CLA Safflower Oil

Conjugated linoleic acid (CLA) safflower oil is a trendy weight loss supplement that you can buy online or at a supplement retailer. There is a limited evidence suggesting that it helps with weight loss. Further research is needed.

Dr. Russell Greenfield from UNC Chapel Hill School of Medicine wrote about CLA on Dr. Oz’s blog. From his article:

So, should you go out and start taking safflower oil products for weight loss? The answer, for now, is no.

And why not? Because the approach is based primarily on the results of a single small study, a study whose weaknesses are significant.

Despite claims otherwise, there was never a CLA safflower oil supplement featured on Shark Tank. Maybe the sharks are too savvy to invest in something that is unproven at this point.

Ketogenic Diet Pills

There are about a million ketogenic diet pills out there, and probably have of them claim they were “featured on Shark Tank” in their advertising.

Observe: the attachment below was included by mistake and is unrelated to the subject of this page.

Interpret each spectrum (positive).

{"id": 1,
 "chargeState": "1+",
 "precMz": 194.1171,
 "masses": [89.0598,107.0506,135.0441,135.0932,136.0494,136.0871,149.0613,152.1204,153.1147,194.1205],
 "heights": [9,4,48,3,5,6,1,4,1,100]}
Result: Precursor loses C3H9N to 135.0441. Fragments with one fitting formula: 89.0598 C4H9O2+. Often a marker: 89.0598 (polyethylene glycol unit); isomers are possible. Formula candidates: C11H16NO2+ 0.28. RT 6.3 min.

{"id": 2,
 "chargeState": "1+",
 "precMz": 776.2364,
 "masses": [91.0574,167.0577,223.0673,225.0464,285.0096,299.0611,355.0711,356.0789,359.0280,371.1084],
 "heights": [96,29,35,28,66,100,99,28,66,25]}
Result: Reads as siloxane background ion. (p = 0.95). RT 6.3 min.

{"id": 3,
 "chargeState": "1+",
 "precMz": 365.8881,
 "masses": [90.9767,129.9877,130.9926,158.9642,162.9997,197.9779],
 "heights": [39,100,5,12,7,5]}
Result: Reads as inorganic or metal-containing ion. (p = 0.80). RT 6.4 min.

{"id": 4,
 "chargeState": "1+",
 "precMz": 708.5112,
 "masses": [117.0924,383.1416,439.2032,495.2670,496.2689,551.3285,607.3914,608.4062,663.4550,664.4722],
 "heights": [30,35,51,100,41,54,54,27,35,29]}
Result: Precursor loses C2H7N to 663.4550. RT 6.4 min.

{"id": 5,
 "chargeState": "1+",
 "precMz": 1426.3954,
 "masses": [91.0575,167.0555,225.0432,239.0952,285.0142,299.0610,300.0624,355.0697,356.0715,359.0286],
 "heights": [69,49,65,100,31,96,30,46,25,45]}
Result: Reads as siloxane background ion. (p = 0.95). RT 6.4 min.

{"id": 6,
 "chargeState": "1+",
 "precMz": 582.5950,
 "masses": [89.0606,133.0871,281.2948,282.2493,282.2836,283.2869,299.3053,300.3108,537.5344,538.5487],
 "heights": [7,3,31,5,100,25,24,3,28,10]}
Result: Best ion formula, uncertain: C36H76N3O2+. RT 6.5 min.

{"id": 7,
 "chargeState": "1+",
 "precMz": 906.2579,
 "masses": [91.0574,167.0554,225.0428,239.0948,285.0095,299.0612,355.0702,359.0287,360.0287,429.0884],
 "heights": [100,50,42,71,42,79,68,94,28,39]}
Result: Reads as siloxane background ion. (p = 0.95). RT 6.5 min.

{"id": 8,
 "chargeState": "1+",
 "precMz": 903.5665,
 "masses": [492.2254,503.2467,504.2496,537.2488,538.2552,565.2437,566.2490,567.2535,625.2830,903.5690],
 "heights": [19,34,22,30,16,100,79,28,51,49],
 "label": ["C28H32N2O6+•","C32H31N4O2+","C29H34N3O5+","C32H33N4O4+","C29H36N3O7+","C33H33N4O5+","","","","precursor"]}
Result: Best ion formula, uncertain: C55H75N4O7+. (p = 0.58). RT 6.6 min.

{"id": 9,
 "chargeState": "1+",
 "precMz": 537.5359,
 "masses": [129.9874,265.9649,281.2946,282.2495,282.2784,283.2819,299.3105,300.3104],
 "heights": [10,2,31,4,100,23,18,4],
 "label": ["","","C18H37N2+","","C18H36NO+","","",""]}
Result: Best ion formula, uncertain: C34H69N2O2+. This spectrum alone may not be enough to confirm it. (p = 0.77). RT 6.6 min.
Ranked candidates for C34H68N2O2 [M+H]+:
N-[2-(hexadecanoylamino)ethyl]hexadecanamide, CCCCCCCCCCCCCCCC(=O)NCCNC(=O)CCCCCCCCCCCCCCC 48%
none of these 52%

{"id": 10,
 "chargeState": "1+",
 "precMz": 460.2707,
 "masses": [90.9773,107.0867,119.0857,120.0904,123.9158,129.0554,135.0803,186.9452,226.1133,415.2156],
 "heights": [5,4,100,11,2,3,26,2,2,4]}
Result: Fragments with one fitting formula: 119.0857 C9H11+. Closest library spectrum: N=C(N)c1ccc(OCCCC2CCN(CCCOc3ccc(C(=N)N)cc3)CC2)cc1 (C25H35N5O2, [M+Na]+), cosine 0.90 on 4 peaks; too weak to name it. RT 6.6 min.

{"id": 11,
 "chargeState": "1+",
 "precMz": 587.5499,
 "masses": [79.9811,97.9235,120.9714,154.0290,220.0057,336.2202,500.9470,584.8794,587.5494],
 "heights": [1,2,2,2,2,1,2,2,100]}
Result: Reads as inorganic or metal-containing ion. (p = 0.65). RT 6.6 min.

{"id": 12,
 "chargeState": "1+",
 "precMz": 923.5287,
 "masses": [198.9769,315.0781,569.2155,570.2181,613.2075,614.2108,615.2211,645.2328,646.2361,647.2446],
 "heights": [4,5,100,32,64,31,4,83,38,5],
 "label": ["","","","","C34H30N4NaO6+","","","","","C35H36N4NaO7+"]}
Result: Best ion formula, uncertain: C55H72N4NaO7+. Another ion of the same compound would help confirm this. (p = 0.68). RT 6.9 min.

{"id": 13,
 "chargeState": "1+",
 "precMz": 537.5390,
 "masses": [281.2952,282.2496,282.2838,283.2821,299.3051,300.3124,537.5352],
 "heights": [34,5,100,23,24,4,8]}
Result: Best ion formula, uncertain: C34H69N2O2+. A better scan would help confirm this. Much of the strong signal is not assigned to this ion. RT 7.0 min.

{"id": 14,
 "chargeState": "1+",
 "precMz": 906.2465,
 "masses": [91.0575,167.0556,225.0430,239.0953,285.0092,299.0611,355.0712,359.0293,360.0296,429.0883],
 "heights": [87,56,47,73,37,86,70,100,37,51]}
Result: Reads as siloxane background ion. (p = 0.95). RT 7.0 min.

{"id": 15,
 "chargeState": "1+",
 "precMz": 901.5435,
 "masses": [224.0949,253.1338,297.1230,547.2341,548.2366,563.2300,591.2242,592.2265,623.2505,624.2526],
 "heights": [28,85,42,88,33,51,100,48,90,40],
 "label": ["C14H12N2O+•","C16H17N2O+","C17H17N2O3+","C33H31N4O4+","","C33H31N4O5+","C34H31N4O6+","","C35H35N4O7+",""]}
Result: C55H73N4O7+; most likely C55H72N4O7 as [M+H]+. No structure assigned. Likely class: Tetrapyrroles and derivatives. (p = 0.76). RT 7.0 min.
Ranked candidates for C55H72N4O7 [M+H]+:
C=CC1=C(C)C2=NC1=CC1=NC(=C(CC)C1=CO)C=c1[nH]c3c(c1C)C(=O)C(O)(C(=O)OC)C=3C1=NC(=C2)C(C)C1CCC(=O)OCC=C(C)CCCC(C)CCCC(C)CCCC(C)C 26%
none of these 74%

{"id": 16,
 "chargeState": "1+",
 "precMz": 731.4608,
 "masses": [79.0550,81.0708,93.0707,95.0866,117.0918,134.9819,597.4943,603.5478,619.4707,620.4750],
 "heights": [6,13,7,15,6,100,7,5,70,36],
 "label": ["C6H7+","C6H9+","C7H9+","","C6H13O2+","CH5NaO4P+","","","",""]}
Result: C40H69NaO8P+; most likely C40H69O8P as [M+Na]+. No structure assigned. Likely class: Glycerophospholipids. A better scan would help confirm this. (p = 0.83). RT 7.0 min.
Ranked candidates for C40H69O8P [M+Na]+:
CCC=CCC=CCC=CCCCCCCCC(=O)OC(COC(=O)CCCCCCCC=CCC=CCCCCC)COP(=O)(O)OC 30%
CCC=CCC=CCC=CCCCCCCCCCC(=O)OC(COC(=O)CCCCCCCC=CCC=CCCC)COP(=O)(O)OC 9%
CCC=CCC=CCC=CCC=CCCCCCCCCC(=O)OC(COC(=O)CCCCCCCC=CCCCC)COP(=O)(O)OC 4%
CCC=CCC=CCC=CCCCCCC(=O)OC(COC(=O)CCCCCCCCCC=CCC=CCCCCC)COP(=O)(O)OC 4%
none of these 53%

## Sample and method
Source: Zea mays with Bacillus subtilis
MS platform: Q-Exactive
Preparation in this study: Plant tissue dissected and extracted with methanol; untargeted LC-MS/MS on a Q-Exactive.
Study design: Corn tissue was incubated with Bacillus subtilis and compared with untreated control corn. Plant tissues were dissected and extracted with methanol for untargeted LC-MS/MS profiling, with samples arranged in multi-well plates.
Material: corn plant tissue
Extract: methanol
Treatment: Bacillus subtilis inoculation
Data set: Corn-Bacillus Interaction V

Again, the claims aren’t true. We couldn’t find any keto diet pills or keto supplements that were featured on Shark Tank.

Supplements like KetoBHB, and Keto Slim actually make this claim on their Amazon marketplace listing. How they get away with this, we don’t know.

By the way, do you really need a keto diet pill? The answer is probably no. Instead, following a proven ketogenic diet blueprint should give you the results you want. Your wallet will thank you for passing on unnecessary pills.

NUI Keto Cookies

In November of 2018, company NUI pitched their “keto cookies” concept and scored a $250k investment from guest shark Charles Barkley. The cookies aren’t cheap but they are indeed a keto-friendly option for snacking if you want to follow a strict ketogenic diet.

Cave Shake

Checking the gluten-free, paleo, vegan and low-carb boxes, Cave Shake has wide appeal. The brand of pre-made shakes, created by Holly Heath and Billie Cavallaro, appeared on an October 2018 episode of Shark Tank. After entertaining a few offers, they ended up making a deal with Charles Barkley for $250,000 and a stake in the company.

Mother Beverage